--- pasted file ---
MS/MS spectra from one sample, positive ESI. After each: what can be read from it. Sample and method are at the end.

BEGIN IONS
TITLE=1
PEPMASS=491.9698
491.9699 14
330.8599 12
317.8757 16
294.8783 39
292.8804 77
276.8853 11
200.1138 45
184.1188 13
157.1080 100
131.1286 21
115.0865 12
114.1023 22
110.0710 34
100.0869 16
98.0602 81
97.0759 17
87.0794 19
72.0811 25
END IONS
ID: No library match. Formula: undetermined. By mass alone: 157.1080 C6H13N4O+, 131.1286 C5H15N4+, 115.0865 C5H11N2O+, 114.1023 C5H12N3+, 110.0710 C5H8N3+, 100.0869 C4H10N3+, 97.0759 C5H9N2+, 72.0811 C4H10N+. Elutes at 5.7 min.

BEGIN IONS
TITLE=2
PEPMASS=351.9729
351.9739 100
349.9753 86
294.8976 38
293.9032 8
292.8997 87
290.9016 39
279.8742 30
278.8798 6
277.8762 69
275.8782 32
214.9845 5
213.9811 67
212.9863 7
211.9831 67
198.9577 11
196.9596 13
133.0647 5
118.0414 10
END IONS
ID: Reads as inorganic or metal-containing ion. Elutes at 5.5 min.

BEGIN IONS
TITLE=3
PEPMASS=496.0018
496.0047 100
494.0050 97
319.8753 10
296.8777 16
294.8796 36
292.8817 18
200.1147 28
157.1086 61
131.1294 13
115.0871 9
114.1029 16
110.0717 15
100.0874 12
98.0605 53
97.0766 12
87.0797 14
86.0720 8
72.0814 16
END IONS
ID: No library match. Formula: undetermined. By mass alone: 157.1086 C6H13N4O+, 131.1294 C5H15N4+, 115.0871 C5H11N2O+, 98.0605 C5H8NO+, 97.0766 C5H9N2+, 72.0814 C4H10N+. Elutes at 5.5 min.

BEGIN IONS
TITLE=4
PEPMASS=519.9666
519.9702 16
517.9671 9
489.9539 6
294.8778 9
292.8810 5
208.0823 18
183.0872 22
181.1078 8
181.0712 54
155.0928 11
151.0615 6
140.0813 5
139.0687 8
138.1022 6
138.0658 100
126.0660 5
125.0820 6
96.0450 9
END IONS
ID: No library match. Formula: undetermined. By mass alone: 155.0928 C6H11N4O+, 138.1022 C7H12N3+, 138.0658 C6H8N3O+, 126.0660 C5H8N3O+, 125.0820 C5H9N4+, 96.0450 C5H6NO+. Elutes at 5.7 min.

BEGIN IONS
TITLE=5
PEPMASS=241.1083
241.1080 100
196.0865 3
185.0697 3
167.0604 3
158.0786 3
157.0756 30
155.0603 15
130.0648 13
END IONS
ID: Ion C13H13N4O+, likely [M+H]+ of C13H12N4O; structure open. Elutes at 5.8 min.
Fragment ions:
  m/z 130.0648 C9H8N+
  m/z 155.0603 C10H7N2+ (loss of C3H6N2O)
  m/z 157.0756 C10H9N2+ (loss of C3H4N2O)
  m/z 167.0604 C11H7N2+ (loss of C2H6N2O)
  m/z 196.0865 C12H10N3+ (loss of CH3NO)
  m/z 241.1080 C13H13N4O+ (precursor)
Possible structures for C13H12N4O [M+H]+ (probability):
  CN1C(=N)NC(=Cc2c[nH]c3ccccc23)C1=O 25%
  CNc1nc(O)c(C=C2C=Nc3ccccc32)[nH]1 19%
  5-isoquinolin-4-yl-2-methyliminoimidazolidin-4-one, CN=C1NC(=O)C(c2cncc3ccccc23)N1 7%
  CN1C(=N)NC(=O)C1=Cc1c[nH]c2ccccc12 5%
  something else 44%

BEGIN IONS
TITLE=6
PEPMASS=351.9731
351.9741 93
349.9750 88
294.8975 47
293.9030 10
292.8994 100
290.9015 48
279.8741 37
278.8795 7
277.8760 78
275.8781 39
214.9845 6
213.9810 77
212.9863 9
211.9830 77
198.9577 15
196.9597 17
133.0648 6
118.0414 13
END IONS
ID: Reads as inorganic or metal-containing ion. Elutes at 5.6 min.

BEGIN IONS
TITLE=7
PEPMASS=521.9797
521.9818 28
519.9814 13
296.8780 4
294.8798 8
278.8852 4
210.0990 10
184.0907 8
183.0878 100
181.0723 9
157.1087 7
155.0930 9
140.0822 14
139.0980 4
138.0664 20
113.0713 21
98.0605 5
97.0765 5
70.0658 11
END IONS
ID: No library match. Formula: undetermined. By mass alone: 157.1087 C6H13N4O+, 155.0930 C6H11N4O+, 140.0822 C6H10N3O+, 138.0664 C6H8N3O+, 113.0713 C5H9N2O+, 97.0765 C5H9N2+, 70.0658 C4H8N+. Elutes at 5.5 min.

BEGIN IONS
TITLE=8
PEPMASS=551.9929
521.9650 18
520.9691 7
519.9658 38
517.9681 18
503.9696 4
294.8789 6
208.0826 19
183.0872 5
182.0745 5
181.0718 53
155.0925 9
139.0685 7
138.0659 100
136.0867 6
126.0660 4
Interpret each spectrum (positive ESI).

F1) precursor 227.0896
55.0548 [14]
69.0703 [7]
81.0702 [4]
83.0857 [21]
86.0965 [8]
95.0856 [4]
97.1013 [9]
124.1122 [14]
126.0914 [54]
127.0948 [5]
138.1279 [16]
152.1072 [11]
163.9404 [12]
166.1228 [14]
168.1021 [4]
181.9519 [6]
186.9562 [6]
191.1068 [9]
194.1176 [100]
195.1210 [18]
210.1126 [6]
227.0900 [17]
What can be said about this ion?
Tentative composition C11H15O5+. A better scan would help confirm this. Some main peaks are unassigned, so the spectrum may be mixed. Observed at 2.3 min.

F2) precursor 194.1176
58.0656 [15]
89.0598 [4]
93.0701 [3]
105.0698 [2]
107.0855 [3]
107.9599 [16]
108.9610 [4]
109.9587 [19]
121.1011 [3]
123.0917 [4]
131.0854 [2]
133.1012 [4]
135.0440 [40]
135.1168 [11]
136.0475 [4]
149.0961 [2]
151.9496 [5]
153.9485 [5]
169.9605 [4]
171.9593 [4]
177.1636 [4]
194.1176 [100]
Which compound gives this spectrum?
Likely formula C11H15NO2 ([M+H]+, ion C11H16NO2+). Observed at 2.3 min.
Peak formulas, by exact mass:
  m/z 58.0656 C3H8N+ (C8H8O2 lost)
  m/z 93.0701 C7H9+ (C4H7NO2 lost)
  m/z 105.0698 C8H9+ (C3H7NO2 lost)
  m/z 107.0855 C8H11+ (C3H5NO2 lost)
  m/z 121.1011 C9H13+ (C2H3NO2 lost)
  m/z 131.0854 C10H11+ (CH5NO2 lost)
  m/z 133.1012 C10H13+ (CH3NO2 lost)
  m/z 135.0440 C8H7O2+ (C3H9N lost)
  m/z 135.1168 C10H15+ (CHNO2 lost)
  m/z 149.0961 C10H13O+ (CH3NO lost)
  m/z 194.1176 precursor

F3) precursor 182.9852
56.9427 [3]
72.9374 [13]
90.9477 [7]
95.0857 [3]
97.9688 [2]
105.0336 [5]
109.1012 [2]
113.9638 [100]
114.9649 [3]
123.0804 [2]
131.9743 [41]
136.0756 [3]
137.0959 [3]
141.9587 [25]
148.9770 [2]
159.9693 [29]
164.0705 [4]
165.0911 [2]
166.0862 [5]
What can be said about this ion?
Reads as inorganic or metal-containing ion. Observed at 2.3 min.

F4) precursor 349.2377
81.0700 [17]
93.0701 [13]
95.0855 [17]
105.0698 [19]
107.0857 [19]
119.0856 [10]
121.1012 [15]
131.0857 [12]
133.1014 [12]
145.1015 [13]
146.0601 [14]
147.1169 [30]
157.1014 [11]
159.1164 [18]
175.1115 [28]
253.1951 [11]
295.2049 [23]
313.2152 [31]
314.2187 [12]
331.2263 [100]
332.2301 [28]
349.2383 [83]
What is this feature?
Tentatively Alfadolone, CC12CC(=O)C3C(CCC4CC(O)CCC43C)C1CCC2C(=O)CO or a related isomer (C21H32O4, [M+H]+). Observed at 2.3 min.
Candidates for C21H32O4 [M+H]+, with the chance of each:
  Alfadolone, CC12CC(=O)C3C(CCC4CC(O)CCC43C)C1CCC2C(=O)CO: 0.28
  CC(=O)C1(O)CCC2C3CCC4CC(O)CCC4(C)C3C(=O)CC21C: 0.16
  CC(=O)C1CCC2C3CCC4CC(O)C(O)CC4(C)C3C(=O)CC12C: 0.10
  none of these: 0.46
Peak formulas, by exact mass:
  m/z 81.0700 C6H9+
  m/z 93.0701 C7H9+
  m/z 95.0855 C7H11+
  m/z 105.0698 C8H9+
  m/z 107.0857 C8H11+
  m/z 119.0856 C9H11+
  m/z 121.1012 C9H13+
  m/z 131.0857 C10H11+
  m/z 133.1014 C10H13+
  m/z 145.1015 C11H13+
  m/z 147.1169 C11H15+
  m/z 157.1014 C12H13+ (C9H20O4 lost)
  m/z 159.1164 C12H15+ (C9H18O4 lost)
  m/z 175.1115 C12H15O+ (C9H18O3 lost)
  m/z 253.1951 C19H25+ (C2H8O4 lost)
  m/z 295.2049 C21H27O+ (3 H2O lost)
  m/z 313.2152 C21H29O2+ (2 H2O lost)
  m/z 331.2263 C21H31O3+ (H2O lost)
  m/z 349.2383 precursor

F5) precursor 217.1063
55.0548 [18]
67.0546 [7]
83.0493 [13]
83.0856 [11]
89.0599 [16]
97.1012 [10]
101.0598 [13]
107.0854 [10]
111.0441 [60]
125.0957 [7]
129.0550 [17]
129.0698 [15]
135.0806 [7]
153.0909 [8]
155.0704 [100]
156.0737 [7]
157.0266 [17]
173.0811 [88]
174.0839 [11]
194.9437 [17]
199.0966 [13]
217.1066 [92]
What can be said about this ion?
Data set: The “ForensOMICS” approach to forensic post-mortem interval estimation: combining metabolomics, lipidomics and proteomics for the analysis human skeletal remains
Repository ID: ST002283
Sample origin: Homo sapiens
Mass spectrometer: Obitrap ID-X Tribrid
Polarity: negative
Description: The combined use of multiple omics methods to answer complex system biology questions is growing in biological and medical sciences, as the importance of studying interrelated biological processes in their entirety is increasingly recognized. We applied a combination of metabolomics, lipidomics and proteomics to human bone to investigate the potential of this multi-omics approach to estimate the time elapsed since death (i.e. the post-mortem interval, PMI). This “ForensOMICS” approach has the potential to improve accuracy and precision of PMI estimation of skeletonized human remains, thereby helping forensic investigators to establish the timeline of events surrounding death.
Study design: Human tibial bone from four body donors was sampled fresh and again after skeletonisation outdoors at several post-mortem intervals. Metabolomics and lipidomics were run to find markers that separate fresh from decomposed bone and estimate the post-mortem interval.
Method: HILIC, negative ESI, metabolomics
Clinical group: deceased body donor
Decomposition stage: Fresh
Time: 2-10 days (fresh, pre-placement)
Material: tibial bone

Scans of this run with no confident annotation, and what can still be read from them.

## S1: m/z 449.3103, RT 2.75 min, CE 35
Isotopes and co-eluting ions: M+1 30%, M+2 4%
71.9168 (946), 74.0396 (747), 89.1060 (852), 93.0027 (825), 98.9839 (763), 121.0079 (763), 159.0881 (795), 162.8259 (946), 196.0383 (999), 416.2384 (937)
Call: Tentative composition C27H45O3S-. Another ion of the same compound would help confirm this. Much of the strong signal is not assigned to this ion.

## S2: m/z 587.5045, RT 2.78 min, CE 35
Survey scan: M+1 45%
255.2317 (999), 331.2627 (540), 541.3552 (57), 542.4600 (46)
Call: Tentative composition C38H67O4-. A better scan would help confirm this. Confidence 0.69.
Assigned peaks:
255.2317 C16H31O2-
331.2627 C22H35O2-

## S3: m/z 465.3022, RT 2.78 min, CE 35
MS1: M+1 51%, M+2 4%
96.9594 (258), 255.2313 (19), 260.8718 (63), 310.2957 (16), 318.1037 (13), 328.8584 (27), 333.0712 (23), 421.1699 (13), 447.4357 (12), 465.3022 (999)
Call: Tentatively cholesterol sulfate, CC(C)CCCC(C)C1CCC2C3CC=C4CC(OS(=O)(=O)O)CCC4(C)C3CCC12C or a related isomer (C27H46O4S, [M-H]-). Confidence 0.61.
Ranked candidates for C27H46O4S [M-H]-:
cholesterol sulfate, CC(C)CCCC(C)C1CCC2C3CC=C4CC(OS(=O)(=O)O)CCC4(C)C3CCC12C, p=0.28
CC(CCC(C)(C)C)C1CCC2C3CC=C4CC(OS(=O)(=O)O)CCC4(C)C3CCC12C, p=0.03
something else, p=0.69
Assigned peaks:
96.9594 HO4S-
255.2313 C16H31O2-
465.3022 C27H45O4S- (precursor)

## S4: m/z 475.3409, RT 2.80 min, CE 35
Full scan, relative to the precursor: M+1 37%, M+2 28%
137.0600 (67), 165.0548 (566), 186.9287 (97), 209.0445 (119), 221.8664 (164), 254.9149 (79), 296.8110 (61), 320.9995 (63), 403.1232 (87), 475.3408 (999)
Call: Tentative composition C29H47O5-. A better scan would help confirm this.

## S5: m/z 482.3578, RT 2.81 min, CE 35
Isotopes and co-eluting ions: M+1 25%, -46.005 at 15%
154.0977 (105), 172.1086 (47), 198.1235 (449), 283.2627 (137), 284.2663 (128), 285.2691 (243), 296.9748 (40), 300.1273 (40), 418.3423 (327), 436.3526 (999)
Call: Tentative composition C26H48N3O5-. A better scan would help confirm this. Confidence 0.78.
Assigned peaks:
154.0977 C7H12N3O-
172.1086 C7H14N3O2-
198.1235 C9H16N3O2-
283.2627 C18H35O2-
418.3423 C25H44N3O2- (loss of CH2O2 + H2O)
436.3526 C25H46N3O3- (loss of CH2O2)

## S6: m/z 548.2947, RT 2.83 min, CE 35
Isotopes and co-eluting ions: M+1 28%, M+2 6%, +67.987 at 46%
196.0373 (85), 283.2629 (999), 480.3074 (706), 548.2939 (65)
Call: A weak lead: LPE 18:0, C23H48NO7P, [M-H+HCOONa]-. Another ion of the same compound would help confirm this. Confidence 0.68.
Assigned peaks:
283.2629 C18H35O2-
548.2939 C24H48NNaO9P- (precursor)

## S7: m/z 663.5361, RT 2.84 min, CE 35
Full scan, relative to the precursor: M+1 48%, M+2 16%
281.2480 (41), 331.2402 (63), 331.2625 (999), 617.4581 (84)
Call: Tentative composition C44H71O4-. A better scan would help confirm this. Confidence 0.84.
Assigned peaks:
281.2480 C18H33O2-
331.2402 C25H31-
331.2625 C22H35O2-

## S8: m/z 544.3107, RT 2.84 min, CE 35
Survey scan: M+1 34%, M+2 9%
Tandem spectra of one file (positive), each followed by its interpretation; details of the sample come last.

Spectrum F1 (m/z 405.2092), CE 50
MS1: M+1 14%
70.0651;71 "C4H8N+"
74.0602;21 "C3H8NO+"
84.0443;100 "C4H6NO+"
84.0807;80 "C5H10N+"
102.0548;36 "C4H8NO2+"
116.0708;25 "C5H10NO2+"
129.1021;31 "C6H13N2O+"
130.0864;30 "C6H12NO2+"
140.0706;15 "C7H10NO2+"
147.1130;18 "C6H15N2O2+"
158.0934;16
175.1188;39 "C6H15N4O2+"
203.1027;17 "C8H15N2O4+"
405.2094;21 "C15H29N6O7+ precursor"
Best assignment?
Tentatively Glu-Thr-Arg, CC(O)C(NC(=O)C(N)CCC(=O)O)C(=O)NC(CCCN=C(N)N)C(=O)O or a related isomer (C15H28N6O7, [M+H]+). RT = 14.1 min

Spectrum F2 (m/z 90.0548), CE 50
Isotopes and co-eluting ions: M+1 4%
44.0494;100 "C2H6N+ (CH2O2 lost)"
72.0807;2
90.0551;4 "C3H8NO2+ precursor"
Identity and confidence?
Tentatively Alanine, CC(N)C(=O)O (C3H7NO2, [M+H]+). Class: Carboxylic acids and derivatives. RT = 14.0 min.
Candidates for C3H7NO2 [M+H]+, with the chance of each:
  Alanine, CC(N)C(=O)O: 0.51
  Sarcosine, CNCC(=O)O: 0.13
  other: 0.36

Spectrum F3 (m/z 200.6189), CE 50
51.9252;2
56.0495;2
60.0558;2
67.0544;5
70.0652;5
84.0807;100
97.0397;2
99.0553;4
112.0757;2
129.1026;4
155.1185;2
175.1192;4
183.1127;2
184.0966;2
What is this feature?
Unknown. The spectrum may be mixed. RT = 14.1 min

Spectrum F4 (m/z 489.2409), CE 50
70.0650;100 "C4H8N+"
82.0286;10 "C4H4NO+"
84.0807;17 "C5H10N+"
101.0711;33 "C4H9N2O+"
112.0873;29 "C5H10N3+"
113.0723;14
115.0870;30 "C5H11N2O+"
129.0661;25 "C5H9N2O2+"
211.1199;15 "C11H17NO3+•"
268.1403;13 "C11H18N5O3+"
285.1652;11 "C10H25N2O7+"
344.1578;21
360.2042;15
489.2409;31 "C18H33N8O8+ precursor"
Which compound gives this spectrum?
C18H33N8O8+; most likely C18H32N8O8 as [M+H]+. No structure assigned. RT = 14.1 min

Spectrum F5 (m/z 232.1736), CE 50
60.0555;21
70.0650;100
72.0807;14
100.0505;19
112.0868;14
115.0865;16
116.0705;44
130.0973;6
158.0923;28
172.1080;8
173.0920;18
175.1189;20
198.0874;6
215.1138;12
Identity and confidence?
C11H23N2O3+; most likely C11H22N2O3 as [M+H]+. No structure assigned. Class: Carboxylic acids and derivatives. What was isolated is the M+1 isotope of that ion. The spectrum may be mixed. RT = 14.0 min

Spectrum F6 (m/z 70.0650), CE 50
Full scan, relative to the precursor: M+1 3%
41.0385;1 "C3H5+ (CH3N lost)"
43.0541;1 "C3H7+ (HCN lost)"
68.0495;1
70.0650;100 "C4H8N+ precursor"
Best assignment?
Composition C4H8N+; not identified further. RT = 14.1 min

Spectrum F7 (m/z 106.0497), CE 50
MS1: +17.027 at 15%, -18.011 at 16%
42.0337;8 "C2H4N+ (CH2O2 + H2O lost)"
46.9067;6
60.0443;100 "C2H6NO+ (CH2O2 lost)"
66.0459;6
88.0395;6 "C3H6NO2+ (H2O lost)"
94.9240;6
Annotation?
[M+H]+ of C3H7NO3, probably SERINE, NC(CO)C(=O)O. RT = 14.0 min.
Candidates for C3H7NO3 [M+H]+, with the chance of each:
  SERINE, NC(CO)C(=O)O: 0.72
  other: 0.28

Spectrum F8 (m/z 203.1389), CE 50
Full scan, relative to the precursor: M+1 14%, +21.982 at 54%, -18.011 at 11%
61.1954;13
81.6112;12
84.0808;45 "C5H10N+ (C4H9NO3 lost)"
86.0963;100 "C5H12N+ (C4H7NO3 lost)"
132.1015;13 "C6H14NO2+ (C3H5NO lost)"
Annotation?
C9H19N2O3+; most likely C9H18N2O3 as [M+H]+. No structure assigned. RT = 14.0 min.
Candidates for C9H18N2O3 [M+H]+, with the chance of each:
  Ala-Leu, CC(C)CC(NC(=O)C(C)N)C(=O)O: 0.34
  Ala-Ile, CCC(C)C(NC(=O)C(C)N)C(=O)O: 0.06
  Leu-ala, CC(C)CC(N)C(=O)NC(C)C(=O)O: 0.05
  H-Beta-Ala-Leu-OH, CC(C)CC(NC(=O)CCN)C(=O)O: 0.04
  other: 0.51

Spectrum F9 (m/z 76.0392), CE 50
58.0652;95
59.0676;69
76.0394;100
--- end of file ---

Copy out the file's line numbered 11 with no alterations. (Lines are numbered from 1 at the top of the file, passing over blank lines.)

200.1138 45